What movie was that...?

08 June 2010

Near Dark

directed by Kathryn Bigelow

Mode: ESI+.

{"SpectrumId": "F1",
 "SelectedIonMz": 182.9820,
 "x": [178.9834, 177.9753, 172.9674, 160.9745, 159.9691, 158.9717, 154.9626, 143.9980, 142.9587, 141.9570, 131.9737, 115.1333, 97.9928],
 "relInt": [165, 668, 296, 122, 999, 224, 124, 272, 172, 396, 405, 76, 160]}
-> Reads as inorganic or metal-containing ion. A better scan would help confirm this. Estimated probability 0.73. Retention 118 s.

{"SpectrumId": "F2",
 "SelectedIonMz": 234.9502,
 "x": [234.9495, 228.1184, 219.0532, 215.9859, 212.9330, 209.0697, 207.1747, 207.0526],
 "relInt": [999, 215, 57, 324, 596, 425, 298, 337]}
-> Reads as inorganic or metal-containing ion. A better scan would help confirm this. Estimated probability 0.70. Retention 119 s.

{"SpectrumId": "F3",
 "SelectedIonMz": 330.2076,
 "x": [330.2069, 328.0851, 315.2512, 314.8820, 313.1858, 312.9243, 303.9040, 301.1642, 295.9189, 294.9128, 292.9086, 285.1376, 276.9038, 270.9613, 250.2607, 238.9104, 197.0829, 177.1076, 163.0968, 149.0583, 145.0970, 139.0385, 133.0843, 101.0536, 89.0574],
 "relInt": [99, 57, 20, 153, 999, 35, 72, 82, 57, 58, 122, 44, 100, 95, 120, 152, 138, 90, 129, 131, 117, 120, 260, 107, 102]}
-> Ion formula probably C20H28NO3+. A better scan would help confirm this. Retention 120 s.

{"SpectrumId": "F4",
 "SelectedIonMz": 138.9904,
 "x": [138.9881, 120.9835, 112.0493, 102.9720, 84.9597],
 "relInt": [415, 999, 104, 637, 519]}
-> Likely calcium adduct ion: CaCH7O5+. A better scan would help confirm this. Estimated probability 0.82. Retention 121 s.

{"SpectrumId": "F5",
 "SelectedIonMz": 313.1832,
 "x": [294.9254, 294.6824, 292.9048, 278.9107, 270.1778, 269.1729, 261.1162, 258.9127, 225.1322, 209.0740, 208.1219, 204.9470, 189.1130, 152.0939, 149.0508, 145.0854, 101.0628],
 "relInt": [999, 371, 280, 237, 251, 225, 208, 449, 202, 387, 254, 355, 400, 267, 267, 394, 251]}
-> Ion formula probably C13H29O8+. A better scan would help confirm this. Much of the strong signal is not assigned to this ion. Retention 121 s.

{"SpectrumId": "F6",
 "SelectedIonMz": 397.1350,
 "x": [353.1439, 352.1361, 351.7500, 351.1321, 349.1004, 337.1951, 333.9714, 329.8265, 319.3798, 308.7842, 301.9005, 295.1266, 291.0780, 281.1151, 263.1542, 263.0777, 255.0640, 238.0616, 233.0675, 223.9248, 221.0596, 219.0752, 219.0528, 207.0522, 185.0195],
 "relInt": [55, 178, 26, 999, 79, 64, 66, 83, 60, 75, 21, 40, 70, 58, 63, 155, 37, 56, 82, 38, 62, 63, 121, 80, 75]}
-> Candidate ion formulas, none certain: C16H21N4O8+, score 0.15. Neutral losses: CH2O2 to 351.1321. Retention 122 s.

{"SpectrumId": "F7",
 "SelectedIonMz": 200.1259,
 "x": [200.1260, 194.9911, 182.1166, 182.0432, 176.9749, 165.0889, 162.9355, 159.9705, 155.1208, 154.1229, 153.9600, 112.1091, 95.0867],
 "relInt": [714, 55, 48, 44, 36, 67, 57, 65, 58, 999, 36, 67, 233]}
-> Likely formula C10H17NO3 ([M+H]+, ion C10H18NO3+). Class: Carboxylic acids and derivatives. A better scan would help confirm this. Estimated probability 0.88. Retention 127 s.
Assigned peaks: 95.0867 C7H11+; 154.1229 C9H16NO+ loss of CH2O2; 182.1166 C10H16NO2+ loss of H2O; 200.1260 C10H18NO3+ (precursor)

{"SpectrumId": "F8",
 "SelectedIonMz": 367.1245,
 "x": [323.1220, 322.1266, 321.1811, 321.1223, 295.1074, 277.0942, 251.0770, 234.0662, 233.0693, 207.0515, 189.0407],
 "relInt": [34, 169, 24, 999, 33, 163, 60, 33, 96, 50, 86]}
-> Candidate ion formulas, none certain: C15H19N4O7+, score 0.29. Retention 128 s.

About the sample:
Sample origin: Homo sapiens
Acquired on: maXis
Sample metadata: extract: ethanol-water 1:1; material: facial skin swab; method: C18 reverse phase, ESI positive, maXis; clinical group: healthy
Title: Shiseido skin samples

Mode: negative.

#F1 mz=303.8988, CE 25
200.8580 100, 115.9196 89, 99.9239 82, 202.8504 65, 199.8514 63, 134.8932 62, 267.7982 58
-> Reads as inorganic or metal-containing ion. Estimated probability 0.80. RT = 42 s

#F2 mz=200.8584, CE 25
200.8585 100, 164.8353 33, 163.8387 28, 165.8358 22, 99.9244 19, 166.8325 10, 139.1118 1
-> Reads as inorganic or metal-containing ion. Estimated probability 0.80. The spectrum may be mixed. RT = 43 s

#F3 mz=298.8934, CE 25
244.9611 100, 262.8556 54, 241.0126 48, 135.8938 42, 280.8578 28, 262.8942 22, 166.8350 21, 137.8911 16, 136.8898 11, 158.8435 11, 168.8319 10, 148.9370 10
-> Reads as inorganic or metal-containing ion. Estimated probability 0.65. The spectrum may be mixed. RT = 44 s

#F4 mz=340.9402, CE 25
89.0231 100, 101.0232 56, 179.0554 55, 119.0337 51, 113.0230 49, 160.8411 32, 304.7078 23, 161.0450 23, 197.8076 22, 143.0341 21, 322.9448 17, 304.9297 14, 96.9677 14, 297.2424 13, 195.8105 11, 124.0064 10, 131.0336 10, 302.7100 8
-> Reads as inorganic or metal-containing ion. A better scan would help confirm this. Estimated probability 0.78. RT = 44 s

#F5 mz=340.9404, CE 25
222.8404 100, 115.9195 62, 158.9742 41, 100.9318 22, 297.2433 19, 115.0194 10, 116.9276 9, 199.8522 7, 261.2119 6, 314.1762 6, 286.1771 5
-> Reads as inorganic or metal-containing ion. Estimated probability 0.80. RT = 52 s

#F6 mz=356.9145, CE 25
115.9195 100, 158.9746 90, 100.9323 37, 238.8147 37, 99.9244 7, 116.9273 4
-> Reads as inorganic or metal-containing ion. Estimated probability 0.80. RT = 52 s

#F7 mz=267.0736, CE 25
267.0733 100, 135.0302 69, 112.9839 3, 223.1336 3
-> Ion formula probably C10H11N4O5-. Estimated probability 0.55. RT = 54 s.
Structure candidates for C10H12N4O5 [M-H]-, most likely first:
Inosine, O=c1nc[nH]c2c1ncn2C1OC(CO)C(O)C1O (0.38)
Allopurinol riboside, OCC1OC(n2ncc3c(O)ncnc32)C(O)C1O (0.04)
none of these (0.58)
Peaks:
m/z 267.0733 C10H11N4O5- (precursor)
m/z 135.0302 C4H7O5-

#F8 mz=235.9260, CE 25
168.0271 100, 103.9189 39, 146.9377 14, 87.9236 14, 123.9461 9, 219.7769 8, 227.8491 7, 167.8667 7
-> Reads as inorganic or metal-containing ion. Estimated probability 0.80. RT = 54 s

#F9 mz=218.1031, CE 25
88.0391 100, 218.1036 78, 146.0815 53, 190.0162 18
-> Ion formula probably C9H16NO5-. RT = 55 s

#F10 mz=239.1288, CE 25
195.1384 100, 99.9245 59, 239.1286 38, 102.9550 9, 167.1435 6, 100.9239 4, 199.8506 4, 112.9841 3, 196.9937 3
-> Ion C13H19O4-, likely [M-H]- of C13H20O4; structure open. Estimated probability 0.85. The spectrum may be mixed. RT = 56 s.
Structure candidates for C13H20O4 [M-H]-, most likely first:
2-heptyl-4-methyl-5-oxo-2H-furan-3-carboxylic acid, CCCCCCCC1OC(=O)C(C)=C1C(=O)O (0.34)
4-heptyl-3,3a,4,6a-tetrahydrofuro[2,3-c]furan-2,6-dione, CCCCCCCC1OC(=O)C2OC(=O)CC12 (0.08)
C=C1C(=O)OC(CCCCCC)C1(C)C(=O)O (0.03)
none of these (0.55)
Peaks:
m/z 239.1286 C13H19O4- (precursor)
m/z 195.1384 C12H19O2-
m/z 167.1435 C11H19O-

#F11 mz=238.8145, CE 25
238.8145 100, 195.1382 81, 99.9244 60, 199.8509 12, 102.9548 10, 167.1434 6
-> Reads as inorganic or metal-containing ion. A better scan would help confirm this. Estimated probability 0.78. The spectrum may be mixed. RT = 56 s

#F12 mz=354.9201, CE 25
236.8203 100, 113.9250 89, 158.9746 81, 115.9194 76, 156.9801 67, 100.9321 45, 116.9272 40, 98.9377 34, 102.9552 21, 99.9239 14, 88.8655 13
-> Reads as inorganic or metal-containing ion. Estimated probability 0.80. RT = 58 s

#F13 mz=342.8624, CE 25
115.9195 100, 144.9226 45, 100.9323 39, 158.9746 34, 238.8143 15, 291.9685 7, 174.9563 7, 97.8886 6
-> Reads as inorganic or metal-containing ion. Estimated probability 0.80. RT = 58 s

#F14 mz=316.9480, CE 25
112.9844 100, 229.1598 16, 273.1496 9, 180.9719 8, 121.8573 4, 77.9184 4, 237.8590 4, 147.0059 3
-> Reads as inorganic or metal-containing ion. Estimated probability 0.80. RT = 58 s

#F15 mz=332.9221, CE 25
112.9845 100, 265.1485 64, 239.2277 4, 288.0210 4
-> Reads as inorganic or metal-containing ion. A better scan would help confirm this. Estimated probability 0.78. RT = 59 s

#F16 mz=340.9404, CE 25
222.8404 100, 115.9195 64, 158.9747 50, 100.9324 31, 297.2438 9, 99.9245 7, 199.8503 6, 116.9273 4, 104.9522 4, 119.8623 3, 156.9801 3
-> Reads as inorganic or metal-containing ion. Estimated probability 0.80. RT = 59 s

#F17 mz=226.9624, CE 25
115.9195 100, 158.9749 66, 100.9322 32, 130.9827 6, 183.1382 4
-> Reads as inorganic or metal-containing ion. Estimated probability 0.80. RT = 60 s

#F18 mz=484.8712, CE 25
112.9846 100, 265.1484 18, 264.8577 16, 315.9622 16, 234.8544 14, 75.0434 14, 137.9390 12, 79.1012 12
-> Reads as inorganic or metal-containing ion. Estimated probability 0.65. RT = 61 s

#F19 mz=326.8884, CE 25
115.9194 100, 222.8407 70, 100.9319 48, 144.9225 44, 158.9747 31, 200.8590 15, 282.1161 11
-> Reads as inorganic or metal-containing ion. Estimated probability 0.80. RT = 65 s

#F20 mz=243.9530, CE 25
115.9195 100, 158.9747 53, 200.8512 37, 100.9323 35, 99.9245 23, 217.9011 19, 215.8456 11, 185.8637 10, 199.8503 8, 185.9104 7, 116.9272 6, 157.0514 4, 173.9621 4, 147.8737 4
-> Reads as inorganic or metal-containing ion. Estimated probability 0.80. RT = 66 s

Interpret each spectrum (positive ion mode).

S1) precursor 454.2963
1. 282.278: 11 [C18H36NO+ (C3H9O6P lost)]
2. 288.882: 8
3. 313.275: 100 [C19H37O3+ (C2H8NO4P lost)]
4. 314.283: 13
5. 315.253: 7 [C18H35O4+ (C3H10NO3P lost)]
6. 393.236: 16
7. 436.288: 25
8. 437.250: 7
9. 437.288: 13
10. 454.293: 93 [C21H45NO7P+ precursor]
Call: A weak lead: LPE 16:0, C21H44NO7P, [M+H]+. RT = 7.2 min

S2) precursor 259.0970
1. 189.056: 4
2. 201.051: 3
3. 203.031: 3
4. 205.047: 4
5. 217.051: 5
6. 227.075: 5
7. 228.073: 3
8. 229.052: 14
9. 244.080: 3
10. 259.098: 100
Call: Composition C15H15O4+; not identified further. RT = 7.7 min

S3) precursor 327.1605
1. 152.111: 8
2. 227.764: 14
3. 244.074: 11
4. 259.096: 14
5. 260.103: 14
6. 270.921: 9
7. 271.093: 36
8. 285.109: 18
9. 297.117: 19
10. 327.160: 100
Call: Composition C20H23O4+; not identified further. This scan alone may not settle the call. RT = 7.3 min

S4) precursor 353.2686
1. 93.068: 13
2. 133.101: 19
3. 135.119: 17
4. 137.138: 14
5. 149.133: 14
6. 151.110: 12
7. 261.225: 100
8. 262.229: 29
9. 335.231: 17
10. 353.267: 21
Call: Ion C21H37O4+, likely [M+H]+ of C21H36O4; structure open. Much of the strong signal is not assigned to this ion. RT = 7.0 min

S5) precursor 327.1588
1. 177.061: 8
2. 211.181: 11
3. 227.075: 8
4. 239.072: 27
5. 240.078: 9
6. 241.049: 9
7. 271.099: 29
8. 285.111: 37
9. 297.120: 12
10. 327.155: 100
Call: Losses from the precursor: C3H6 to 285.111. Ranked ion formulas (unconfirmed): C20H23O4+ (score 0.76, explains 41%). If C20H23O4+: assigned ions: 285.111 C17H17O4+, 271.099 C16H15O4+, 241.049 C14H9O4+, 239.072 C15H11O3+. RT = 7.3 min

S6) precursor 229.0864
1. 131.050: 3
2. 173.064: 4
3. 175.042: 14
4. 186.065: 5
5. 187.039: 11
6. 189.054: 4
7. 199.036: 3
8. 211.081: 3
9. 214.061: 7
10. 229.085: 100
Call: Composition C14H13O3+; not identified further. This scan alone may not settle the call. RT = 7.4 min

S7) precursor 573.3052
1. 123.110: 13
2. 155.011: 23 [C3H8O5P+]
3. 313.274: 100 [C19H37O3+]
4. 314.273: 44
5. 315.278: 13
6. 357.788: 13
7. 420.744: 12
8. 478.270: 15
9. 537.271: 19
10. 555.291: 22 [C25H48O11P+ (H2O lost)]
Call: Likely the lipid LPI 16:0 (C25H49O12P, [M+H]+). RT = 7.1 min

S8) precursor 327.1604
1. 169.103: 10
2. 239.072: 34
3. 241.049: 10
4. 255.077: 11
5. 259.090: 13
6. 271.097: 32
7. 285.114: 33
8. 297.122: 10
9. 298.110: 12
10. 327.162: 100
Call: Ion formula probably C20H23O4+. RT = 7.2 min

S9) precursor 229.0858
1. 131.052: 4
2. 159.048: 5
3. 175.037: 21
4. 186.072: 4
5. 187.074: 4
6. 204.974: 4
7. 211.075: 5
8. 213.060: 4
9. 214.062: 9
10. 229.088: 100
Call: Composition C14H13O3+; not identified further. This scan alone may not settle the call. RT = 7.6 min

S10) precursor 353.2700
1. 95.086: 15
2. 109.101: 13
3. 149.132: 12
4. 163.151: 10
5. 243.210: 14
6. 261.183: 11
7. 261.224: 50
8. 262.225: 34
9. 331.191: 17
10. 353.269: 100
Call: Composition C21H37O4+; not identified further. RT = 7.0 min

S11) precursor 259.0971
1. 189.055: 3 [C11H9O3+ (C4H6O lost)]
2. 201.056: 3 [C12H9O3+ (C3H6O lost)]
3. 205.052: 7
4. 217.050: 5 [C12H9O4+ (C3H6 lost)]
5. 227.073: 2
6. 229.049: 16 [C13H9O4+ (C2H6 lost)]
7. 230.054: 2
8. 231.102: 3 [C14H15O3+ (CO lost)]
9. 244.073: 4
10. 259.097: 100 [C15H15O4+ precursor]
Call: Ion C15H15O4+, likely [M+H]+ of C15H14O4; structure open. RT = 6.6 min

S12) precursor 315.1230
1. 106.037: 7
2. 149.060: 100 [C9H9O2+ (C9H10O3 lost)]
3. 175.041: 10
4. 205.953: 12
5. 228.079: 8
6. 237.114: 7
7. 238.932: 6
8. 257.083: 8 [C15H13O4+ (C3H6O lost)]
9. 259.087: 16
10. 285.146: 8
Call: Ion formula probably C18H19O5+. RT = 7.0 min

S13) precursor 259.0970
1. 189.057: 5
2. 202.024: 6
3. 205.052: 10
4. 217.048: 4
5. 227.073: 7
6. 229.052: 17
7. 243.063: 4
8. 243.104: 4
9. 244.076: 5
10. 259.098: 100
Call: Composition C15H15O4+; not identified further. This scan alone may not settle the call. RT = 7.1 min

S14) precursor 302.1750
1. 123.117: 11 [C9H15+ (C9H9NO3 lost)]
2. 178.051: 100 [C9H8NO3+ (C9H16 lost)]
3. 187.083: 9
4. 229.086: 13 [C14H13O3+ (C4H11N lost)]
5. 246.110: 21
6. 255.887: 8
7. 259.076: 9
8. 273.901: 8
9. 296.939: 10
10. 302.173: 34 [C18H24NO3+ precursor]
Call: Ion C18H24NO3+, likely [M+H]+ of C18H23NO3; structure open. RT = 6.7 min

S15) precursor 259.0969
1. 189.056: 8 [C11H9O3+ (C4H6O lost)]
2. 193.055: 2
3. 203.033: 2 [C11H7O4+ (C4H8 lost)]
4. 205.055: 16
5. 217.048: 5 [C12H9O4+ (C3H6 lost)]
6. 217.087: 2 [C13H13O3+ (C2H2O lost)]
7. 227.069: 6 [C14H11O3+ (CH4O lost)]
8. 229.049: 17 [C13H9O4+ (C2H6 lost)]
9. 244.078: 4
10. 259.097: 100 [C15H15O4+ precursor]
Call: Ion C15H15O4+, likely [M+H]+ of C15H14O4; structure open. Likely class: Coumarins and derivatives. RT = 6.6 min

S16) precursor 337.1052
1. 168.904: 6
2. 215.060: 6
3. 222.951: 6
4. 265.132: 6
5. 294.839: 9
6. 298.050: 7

I am still so happy that Kathryn Bigelow got her vindication and the credit she deserves for being one of the finest American filmmakers. And I am still even happier that she trounced James Cameron’s overblown turd, Avatar, and took home Best Picture (even if she did have to take it away from the colossally underappreciated A Serious Man). It’s no secret how much I enjoy the surf action masterpiece, Point Break, but even before that Bigelow was kicking ass and taking names (in the filmic sense, of course). Her first solo feature is a ball buster of modern western meets neo horror vampire awesomeness that rocks just as much as it rolls. Somehow inheriting much of the iconic cast from Cameron’s amazing film Aliens (yes, I will concede that there are a few awesome James Cameron films out there), Bigelow makes them even more iconic as an effed up nuclear family of blood sucking nomads crisscrossing the moonlit American west in search of their next meal. Bill Paxton is smarm incarnate as Severen, loose cannon and general psycho of the bunch, and Jenette Goldstein is sweet as the trash glam wife to Jesse Hooker, a terrifyingly badass Lance Henricksen. And long before he was a Hero on a prime example of a near perfect miniseries mutating into a painful and illogical mess of a series, Adrian Pasdar was perfect as the naive country Casanova who bit off more than he could chew. Or, should I say, had more bitten off of him than he could chew- nevermind. What endures here is the artful and stylish reimaging of a gothic icon (vampires), as well as a uber-grotesque vision of the Romantic landscape we all love (the West). Near Dark and Joel Schumacher’s The Lost Boys represented a modern stance on a much used concept, but the only difference is that, while Bigelow can boast of various other filmic achievements as Point Break, Strange Days, K-19 and The Hurt Locker, poor Schumacher has only The Lost Boys. And maybe Flatliners. And Falling Down (well, maybe just the first half of the film, before it gets too friggin ridiculous). And the latter are by no means classic, just guilty pleasures in which I indulge like a guilt-addled addict. I need help.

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